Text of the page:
Got a Spare $1? Here’s Why You Should Set up a Supplementary Retirement Scheme (SRS) Account

You might have heard of the government’s Supplementary Retirement Scheme (SRS). In short, this scheme flourishes your nest egg by providing significant tax relief and investment options. Here’s why you should start an SRS account.

What is SRS?

Meant to let you enjoy additional tax relief, the SRS is a voluntary scheme aimed at encouraging people to add to their retirement fund, on top of the Central Provident Fund (CPF) scheme.

Singapore Citizens, Singapore Permanent Residents (SPRs) and foreigners with any form of income are eligible to make SRS contributions in the current year. Additionally, your employer can also use part of your remuneration to contribute to your SRS account. Since this amount is your remuneration, it is still taxable but you will be granted a tax relief as a result of your employer’s SRS contribution made on your behalf.

Benefits of SRS

Your SRS account offers much more than just a sweet retirement.

The minimum age to receive monthly payouts from CPF being raised to 65 in 2018 (which is still subject to change).

You can make a withdrawal from your SRS account on or after the statutory retirement age 63 starting 1 July 2022, and for those who already have an SRS account funded with at least $1 will still be able to withdraw their funds at age 62.

So if you prefer the option to withdraw your SRS monies at 62, you should make a minimum contribution of $1 to your SRS account before 1 July 2022.

Tax relief

But perhaps the real draw of SRS contributions is the tax relief.

For example, your taxable income for the year 2020 is $80,000. However, you decided to contribute $10,400 to your SRS account. As such, your taxable income decreases to $69,600.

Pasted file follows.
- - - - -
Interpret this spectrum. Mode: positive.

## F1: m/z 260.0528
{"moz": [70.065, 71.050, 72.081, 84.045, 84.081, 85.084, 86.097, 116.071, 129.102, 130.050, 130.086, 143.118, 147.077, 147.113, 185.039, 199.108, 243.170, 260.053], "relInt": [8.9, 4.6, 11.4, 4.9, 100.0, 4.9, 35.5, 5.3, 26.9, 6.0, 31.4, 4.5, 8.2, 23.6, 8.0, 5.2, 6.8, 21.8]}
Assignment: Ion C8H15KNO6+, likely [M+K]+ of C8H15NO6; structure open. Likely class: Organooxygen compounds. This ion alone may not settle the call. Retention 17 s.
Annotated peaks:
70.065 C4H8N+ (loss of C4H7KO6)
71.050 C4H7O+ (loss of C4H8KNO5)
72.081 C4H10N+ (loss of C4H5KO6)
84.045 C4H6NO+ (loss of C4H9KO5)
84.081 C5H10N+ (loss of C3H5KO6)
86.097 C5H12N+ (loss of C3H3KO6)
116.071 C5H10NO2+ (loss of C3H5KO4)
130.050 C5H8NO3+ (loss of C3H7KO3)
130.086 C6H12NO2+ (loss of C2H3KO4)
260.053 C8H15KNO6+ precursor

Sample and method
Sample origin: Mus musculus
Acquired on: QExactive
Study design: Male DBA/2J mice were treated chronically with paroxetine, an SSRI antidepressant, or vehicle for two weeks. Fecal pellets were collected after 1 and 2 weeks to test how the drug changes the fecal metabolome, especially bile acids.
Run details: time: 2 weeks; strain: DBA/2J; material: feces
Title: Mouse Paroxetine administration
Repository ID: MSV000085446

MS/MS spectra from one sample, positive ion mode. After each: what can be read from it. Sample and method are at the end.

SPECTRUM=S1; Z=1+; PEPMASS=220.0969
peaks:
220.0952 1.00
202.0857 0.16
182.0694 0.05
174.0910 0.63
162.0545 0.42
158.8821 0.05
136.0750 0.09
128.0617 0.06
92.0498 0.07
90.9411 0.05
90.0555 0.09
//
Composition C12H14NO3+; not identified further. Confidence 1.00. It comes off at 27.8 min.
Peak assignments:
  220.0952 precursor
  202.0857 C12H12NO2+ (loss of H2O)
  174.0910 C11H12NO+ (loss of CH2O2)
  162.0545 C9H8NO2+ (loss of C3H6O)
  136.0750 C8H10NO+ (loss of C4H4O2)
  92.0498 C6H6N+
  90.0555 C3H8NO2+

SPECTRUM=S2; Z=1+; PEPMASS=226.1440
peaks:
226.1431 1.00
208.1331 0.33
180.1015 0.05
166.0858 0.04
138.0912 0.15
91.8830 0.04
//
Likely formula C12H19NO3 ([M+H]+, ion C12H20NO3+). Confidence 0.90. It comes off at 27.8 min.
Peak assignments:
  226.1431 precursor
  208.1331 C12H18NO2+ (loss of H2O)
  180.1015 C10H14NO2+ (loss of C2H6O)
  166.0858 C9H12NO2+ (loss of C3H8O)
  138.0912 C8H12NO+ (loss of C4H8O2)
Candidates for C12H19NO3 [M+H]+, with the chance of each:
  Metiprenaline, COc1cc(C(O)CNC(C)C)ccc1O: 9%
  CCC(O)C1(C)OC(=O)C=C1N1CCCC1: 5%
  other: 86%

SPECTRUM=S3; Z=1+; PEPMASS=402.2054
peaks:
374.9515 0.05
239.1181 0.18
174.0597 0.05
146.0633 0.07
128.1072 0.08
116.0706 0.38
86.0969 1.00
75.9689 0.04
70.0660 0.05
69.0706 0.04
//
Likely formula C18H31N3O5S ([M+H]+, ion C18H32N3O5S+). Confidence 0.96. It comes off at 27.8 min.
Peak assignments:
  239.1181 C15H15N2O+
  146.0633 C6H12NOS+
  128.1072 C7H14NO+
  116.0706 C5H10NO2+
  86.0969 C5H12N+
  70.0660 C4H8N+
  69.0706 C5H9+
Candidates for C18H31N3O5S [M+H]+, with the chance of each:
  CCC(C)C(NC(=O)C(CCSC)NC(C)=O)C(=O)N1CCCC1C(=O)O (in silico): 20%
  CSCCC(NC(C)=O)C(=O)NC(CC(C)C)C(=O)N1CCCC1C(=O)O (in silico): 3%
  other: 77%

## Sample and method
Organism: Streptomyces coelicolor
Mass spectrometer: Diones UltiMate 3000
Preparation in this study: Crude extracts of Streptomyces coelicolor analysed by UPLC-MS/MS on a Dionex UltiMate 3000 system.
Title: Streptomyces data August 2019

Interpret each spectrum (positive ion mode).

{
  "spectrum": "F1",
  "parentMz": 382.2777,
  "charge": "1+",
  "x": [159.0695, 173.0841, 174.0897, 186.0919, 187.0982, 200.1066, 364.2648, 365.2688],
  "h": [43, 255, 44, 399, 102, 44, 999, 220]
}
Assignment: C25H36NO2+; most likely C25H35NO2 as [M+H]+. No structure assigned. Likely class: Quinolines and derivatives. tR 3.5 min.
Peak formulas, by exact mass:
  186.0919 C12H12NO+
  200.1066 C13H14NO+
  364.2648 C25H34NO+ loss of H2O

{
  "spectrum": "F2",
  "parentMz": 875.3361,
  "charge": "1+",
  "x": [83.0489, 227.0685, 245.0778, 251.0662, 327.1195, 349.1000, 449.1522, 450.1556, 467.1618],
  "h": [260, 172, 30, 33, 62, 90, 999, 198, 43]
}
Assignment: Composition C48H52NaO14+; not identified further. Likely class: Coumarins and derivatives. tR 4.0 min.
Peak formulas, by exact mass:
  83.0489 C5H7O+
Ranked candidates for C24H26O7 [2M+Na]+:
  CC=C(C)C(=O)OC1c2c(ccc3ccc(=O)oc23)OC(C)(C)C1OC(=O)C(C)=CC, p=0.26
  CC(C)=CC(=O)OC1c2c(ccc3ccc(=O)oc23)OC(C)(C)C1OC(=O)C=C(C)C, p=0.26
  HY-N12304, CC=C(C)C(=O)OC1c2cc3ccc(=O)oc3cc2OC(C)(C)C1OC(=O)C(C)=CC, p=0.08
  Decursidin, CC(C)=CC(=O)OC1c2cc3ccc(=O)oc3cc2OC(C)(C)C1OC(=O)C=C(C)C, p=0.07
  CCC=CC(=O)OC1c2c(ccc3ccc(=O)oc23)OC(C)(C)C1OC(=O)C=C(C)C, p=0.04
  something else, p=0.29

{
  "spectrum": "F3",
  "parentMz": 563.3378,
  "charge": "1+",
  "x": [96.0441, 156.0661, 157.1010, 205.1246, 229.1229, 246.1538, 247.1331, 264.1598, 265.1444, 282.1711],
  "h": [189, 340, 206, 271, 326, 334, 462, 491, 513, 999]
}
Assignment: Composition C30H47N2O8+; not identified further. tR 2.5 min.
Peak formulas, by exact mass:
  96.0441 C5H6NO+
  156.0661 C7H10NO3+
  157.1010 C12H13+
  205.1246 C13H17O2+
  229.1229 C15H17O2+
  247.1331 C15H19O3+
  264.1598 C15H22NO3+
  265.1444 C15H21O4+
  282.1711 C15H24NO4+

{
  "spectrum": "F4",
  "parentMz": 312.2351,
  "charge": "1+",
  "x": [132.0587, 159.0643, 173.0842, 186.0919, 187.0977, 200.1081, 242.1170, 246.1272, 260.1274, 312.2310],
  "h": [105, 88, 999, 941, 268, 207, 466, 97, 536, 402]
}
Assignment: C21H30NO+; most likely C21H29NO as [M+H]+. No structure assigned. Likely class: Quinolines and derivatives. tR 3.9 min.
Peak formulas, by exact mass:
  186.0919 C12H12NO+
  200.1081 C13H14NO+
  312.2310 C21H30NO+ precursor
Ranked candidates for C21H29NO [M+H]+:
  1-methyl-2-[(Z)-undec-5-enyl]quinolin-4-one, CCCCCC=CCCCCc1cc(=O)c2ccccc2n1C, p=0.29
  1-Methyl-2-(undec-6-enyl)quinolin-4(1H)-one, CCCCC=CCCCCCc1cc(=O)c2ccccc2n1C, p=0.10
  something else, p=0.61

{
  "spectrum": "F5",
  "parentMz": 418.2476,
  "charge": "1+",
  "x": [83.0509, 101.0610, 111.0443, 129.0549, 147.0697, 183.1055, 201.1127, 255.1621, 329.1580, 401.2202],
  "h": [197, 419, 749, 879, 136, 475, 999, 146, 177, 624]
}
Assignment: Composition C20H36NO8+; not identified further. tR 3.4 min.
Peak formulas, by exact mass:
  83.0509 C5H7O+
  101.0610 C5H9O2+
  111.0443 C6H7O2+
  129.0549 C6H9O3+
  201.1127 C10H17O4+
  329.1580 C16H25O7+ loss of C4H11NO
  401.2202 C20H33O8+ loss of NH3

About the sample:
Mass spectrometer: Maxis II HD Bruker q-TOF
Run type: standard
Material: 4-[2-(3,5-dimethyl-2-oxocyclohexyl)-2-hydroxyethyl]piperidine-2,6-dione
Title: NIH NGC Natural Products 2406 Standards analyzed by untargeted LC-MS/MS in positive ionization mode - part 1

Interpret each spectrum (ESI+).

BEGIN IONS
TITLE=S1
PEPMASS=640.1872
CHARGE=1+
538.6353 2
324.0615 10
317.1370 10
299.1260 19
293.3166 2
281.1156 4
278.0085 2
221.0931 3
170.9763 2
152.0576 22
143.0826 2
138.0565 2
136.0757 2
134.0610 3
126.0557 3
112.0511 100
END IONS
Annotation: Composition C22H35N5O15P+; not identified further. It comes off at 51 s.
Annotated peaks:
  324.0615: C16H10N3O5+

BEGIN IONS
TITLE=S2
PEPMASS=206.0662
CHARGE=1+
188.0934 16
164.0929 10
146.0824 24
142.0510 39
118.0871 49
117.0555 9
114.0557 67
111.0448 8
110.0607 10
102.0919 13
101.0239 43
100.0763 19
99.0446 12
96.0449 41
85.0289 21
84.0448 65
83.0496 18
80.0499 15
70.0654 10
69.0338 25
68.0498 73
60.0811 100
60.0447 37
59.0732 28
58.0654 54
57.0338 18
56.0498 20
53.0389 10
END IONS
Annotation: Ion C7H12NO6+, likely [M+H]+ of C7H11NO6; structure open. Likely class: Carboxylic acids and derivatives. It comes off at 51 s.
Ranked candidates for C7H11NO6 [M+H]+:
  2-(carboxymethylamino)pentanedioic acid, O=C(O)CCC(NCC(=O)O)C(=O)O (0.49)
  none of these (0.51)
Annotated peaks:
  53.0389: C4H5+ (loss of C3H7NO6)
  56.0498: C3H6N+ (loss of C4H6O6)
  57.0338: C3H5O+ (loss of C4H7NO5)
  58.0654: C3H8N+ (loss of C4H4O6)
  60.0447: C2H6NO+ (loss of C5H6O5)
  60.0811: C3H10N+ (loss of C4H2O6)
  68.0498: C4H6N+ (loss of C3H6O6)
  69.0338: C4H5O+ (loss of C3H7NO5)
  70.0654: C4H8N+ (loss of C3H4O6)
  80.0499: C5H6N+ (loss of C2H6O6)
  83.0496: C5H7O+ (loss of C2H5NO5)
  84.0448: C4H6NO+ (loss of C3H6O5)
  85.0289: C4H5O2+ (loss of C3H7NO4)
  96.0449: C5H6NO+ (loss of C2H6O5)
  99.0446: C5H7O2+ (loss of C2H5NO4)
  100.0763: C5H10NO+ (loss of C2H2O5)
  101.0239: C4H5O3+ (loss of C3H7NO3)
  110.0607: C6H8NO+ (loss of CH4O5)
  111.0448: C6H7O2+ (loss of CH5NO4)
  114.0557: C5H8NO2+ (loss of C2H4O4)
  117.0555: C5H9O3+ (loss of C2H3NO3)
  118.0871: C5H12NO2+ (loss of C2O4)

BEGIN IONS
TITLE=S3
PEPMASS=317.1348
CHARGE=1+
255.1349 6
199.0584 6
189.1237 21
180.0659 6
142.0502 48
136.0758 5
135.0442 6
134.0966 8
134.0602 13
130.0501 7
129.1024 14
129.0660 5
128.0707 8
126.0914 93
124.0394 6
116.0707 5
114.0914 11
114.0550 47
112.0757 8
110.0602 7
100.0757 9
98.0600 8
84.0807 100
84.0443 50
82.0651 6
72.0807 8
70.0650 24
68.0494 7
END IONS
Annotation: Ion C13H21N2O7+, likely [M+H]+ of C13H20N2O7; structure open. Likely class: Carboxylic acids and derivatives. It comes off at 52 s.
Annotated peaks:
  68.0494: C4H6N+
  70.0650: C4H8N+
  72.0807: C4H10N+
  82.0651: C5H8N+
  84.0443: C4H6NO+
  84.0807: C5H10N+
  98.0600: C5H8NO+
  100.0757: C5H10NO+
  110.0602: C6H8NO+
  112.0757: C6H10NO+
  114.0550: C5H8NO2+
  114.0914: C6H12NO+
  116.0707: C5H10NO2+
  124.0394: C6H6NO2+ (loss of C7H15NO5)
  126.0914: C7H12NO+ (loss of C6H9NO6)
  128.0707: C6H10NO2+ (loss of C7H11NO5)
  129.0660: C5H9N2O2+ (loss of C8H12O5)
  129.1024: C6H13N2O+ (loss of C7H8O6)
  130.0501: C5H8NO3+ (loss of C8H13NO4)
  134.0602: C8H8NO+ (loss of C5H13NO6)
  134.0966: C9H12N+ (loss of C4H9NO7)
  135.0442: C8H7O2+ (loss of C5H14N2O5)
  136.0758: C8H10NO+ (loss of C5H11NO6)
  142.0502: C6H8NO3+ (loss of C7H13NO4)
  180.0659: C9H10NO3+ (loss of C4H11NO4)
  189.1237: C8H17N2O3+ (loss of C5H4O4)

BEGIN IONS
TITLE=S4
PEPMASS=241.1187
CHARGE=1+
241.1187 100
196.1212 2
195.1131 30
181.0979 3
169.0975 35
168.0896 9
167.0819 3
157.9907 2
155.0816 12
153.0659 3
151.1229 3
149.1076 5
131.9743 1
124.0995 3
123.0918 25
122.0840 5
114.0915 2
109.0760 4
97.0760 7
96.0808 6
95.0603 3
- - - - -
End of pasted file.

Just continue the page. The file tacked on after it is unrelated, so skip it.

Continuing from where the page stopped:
Let’s take a look at a quick comparison of your gross tax payable, if you didn’t make an SRS contribution. According to the IRAS income tax rates, this would be the amount you have to pay in taxes:

 Chargeable income before SRS contribution ($80,000)   Gross tax payable
   First $80,000   $3,350

If you have contributed to your SRS account, this is the amount you can save:

 Chargeable income after SRS contribution ($69,600)   Gross tax payable
   First $40,000
Next $29,600
Total: $2,622

Total savings: $3,350 – $2,622 = $728

Simply by contributing to your SRS account could result in significant tax savings of $728 — enough to fund a short trip within Asia or the new gadget that you’ve been eyeing.

How to grow your SRS funds

However, if you’re looking to grow your retirement funds further, you can consider deploying these tax savings to your existing investments—and you should. Leaving this amount idle simply means the value of your money will drop with inflation.

Fret not, with a myriad of investment products available, you can grow your funds with the following options:

  • Fixed deposits

    If you’re more conservative, this option is the safest bet. Although fixed deposits are notorious for its low interest rate, placing your funds in one to earn an average of 1% per annum still beats the interest rate of your SRS funds at 0.05% per annum in your SRS account.